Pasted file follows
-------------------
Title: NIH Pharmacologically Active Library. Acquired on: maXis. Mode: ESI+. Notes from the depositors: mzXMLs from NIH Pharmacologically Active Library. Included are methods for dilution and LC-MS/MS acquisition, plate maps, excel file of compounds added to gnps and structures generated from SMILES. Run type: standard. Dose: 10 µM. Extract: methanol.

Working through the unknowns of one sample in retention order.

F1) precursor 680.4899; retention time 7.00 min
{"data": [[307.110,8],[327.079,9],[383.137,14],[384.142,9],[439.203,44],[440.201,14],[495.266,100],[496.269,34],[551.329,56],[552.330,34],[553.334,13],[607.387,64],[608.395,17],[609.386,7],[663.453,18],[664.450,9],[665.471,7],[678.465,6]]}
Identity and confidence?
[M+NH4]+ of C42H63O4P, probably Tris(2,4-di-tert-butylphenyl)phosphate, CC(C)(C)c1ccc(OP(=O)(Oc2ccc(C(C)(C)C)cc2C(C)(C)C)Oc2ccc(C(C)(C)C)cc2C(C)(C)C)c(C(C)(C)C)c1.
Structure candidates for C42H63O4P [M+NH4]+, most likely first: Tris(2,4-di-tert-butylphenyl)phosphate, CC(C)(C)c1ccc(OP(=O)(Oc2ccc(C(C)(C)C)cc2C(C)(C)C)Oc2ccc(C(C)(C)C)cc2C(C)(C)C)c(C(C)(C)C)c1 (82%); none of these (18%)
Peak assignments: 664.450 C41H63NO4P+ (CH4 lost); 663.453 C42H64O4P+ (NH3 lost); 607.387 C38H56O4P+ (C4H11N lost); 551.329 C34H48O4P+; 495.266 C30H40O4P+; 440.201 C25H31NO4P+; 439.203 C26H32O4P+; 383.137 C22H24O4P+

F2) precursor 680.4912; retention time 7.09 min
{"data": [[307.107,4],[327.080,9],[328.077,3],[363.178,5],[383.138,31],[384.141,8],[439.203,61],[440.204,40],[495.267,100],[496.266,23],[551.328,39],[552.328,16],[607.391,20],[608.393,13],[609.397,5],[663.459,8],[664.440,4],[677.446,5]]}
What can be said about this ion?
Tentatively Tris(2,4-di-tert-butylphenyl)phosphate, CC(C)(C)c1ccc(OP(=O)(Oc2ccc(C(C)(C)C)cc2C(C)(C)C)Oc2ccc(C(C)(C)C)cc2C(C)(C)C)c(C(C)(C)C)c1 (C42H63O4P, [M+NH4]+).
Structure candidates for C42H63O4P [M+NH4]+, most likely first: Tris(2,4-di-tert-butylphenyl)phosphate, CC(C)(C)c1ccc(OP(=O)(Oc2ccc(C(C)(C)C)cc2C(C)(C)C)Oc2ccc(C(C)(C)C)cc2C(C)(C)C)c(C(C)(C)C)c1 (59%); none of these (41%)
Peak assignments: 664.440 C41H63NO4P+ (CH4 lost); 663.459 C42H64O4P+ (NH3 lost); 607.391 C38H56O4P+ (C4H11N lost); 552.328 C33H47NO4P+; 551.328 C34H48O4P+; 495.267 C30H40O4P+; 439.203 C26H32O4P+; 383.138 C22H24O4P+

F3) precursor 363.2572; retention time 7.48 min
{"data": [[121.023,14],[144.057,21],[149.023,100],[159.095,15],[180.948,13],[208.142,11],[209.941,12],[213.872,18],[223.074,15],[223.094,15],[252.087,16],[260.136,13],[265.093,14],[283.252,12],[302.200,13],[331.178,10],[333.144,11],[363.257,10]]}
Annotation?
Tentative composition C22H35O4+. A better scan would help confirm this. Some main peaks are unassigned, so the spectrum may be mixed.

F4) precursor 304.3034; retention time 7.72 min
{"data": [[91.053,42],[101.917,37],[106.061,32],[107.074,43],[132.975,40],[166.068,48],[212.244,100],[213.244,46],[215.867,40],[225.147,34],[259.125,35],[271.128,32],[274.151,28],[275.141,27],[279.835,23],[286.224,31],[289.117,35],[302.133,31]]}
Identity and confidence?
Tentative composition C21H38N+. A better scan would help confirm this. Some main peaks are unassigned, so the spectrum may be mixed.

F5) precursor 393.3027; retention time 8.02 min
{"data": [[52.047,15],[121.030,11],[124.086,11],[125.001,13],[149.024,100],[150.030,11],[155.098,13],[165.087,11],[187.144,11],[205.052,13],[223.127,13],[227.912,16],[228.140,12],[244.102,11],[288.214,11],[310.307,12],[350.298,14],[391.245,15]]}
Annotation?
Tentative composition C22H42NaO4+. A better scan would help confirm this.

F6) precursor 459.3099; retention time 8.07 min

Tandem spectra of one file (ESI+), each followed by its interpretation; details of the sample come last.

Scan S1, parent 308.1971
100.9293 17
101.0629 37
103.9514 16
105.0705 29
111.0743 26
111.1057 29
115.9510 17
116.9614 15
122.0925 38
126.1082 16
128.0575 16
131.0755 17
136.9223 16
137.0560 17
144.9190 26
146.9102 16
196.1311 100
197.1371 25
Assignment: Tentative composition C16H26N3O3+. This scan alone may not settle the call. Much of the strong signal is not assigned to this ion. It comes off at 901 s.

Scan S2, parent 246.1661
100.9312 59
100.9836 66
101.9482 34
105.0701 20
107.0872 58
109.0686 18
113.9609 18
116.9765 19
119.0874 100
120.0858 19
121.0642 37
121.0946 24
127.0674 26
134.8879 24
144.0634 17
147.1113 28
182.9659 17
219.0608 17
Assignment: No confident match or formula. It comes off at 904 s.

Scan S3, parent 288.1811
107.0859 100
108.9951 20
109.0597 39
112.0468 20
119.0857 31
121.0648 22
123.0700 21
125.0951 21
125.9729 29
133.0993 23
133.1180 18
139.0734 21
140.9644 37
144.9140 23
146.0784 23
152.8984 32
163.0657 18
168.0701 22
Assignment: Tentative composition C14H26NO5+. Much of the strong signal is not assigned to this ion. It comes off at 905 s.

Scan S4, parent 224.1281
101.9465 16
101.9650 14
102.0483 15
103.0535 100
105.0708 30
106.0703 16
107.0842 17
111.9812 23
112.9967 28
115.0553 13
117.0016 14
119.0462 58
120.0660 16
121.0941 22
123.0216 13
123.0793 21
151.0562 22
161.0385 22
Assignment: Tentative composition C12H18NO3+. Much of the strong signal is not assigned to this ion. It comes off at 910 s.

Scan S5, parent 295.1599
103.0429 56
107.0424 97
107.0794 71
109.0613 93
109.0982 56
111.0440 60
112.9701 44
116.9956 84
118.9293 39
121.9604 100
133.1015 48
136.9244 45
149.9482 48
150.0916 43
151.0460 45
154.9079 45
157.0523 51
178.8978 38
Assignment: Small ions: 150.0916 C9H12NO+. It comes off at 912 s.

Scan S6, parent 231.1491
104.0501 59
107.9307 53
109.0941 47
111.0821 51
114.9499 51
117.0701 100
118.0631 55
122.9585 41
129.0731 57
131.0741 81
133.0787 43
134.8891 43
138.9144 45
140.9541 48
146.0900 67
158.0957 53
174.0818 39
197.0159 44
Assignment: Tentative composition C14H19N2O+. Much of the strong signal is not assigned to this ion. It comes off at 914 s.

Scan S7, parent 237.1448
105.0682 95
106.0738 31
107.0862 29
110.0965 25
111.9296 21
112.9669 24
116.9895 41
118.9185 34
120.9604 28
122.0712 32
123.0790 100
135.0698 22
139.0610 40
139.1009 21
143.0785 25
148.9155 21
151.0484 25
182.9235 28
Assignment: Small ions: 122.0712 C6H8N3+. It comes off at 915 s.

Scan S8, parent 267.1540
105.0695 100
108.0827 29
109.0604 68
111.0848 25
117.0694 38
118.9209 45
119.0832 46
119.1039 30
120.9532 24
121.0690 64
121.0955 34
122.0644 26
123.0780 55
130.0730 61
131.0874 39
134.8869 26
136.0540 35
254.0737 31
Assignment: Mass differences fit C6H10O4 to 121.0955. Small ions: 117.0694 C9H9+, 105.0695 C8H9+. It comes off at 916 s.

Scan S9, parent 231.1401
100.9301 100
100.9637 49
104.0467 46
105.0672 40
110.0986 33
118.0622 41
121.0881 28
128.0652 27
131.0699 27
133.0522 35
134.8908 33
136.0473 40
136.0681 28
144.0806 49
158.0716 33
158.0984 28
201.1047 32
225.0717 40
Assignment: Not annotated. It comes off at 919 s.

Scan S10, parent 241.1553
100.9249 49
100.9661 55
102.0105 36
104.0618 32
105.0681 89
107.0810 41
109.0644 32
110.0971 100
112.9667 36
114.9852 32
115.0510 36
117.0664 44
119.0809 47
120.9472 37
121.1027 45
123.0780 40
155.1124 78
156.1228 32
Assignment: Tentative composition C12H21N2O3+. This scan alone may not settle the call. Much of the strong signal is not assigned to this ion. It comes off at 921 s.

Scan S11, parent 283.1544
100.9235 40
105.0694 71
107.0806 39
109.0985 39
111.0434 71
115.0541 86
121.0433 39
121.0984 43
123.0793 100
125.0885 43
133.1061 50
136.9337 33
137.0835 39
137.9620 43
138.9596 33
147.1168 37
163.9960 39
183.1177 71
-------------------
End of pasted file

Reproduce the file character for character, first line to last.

Title: NIH Pharmacologically Active Library. Acquired on: maXis. Mode: ESI+. Notes from the depositors: mzXMLs from NIH Pharmacologically Active Library. Included are methods for dilution and LC-MS/MS acquisition, plate maps, excel file of compounds added to gnps and structures generated from SMILES. Run type: standard. Dose: 10 µM. Extract: methanol.

Working through the unknowns of one sample in retention order.

F1) precursor 680.4899; retention time 7.00 min
{"data": [[307.110,8],[327.079,9],[383.137,14],[384.142,9],[439.203,44],[440.201,14],[495.266,100],[496.269,34],[551.329,56],[552.330,34],[553.334,13],[607.387,64],[608.395,17],[609.386,7],[663.453,18],[664.450,9],[665.471,7],[678.465,6]]}
Identity and confidence?
[M+NH4]+ of C42H63O4P, probably Tris(2,4-di-tert-butylphenyl)phosphate, CC(C)(C)c1ccc(OP(=O)(Oc2ccc(C(C)(C)C)cc2C(C)(C)C)Oc2ccc(C(C)(C)C)cc2C(C)(C)C)c(C(C)(C)C)c1.
Structure candidates for C42H63O4P [M+NH4]+, most likely first: Tris(2,4-di-tert-butylphenyl)phosphate, CC(C)(C)c1ccc(OP(=O)(Oc2ccc(C(C)(C)C)cc2C(C)(C)C)Oc2ccc(C(C)(C)C)cc2C(C)(C)C)c(C(C)(C)C)c1 (82%); none of these (18%)
Peak assignments: 664.450 C41H63NO4P+ (CH4 lost); 663.453 C42H64O4P+ (NH3 lost); 607.387 C38H56O4P+ (C4H11N lost); 551.329 C34H48O4P+; 495.266 C30H40O4P+; 440.201 C25H31NO4P+; 439.203 C26H32O4P+; 383.137 C22H24O4P+

F2) precursor 680.4912; retention time 7.09 min
{"data": [[307.107,4],[327.080,9],[328.077,3],[363.178,5],[383.138,31],[384.141,8],[439.203,61],[440.204,40],[495.267,100],[496.266,23],[551.328,39],[552.328,16],[607.391,20],[608.393,13],[609.397,5],[663.459,8],[664.440,4],[677.446,5]]}
What can be said about this ion?
Tentatively Tris(2,4-di-tert-butylphenyl)phosphate, CC(C)(C)c1ccc(OP(=O)(Oc2ccc(C(C)(C)C)cc2C(C)(C)C)Oc2ccc(C(C)(C)C)cc2C(C)(C)C)c(C(C)(C)C)c1 (C42H63O4P, [M+NH4]+).
Structure candidates for C42H63O4P [M+NH4]+, most likely first: Tris(2,4-di-tert-butylphenyl)phosphate, CC(C)(C)c1ccc(OP(=O)(Oc2ccc(C(C)(C)C)cc2C(C)(C)C)Oc2ccc(C(C)(C)C)cc2C(C)(C)C)c(C(C)(C)C)c1 (59%); none of these (41%)
Peak assignments: 664.440 C41H63NO4P+ (CH4 lost); 663.459 C42H64O4P+ (NH3 lost); 607.391 C38H56O4P+ (C4H11N lost); 552.328 C33H47NO4P+; 551.328 C34H48O4P+; 495.267 C30H40O4P+; 439.203 C26H32O4P+; 383.138 C22H24O4P+

F3) precursor 363.2572; retention time 7.48 min
{"data": [[121.023,14],[144.057,21],[149.023,100],[159.095,15],[180.948,13],[208.142,11],[209.941,12],[213.872,18],[223.074,15],[223.094,15],[252.087,16],[260.136,13],[265.093,14],[283.252,12],[302.200,13],[331.178,10],[333.144,11],[363.257,10]]}
Annotation?
Tentative composition C22H35O4+. A better scan would help confirm this. Some main peaks are unassigned, so the spectrum may be mixed.

F4) precursor 304.3034; retention time 7.72 min
{"data": [[91.053,42],[101.917,37],[106.061,32],[107.074,43],[132.975,40],[166.068,48],[212.244,100],[213.244,46],[215.867,40],[225.147,34],[259.125,35],[271.128,32],[274.151,28],[275.141,27],[279.835,23],[286.224,31],[289.117,35],[302.133,31]]}
Identity and confidence?
Tentative composition C21H38N+. A better scan would help confirm this. Some main peaks are unassigned, so the spectrum may be mixed.

F5) precursor 393.3027; retention time 8.02 min
{"data": [[52.047,15],[121.030,11],[124.086,11],[125.001,13],[149.024,100],[150.030,11],[155.098,13],[165.087,11],[187.144,11],[205.052,13],[223.127,13],[227.912,16],[228.140,12],[244.102,11],[288.214,11],[310.307,12],[350.298,14],[391.245,15]]}
Annotation?
Tentative composition C22H42NaO4+. A better scan would help confirm this.

F6) precursor 459.3099; retention time 8.07 min

Tandem spectra of one file (ESI+), each followed by its interpretation; details of the sample come last.

Scan S1, parent 308.1971
100.9293 17
101.0629 37
103.9514 16
105.0705 29
111.0743 26
111.1057 29
115.9510 17
116.9614 15
122.0925 38
126.1082 16
128.0575 16
131.0755 17
136.9223 16
137.0560 17
144.9190 26
146.9102 16
196.1311 100
197.1371 25
Assignment: Tentative composition C16H26N3O3+. This scan alone may not settle the call. Much of the strong signal is not assigned to this ion. It comes off at 901 s.

Scan S2, parent 246.1661
100.9312 59
100.9836 66
101.9482 34
105.0701 20
107.0872 58
109.0686 18
113.9609 18
116.9765 19
119.0874 100
120.0858 19
121.0642 37
121.0946 24
127.0674 26
134.8879 24
144.0634 17
147.1113 28
182.9659 17
219.0608 17
Assignment: No confident match or formula. It comes off at 904 s.

Scan S3, parent 288.1811
107.0859 100
108.9951 20
109.0597 39
112.0468 20
119.0857 31
121.0648 22
123.0700 21
125.0951 21
125.9729 29
133.0993 23
133.1180 18
139.0734 21
140.9644 37
144.9140 23
146.0784 23
152.8984 32
163.0657 18
168.0701 22
Assignment: Tentative composition C14H26NO5+. Much of the strong signal is not assigned to this ion. It comes off at 905 s.

Scan S4, parent 224.1281
101.9465 16
101.9650 14
102.0483 15
103.0535 100
105.0708 30
106.0703 16
107.0842 17
111.9812 23
112.9967 28
115.0553 13
117.0016 14
119.0462 58
120.0660 16
121.0941 22
123.0216 13
123.0793 21
151.0562 22
161.0385 22
Assignment: Tentative composition C12H18NO3+. Much of the strong signal is not assigned to this ion. It comes off at 910 s.

Scan S5, parent 295.1599
103.0429 56
107.0424 97
107.0794 71
109.0613 93
109.0982 56
111.0440 60
112.9701 44
116.9956 84
118.9293 39
121.9604 100
133.1015 48
136.9244 45
149.9482 48
150.0916 43
151.0460 45
154.9079 45
157.0523 51
178.8978 38
Assignment: Small ions: 150.0916 C9H12NO+. It comes off at 912 s.

Scan S6, parent 231.1491
104.0501 59
107.9307 53
109.0941 47
111.0821 51
114.9499 51
117.0701 100
118.0631 55
122.9585 41
129.0731 57
131.0741 81
133.0787 43
134.8891 43
138.9144 45
140.9541 48
146.0900 67
158.0957 53
174.0818 39
197.0159 44
Assignment: Tentative composition C14H19N2O+. Much of the strong signal is not assigned to this ion. It comes off at 914 s.

Scan S7, parent 237.1448
105.0682 95
106.0738 31
107.0862 29
110.0965 25
111.9296 21
112.9669 24
116.9895 41
118.9185 34
120.9604 28
122.0712 32
123.0790 100
135.0698 22
139.0610 40
139.1009 21
143.0785 25
148.9155 21
151.0484 25
182.9235 28
Assignment: Small ions: 122.0712 C6H8N3+. It comes off at 915 s.

Scan S8, parent 267.1540
105.0695 100
108.0827 29
109.0604 68
111.0848 25
117.0694 38
118.9209 45
119.0832 46
119.1039 30
120.9532 24
121.0690 64
121.0955 34
122.0644 26
123.0780 55
130.0730 61
131.0874 39
134.8869 26
136.0540 35
254.0737 31
Assignment: Mass differences fit C6H10O4 to 121.0955. Small ions: 117.0694 C9H9+, 105.0695 C8H9+. It comes off at 916 s.

Scan S9, parent 231.1401
100.9301 100
100.9637 49
104.0467 46
105.0672 40
110.0986 33
118.0622 41
121.0881 28
128.0652 27
131.0699 27
133.0522 35
134.8908 33
136.0473 40
136.0681 28
144.0806 49
158.0716 33
158.0984 28
201.1047 32
225.0717 40
Assignment: Not annotated. It comes off at 919 s.

Scan S10, parent 241.1553
100.9249 49
100.9661 55
102.0105 36
104.0618 32
105.0681 89
107.0810 41
109.0644 32
110.0971 100
112.9667 36
114.9852 32
115.0510 36
117.0664 44
119.0809 47
120.9472 37
121.1027 45
123.0780 40
155.1124 78
156.1228 32
Assignment: Tentative composition C12H21N2O3+. This scan alone may not settle the call. Much of the strong signal is not assigned to this ion. It comes off at 921 s.

Scan S11, parent 283.1544
100.9235 40
105.0694 71
107.0806 39
109.0985 39
111.0434 71
115.0541 86
121.0433 39
121.0984 43
123.0793 100
125.0885 43
133.1061 50
136.9337 33
137.0835 39
137.9620 43
138.9596 33
147.1168 37
163.9960 39
183.1177 71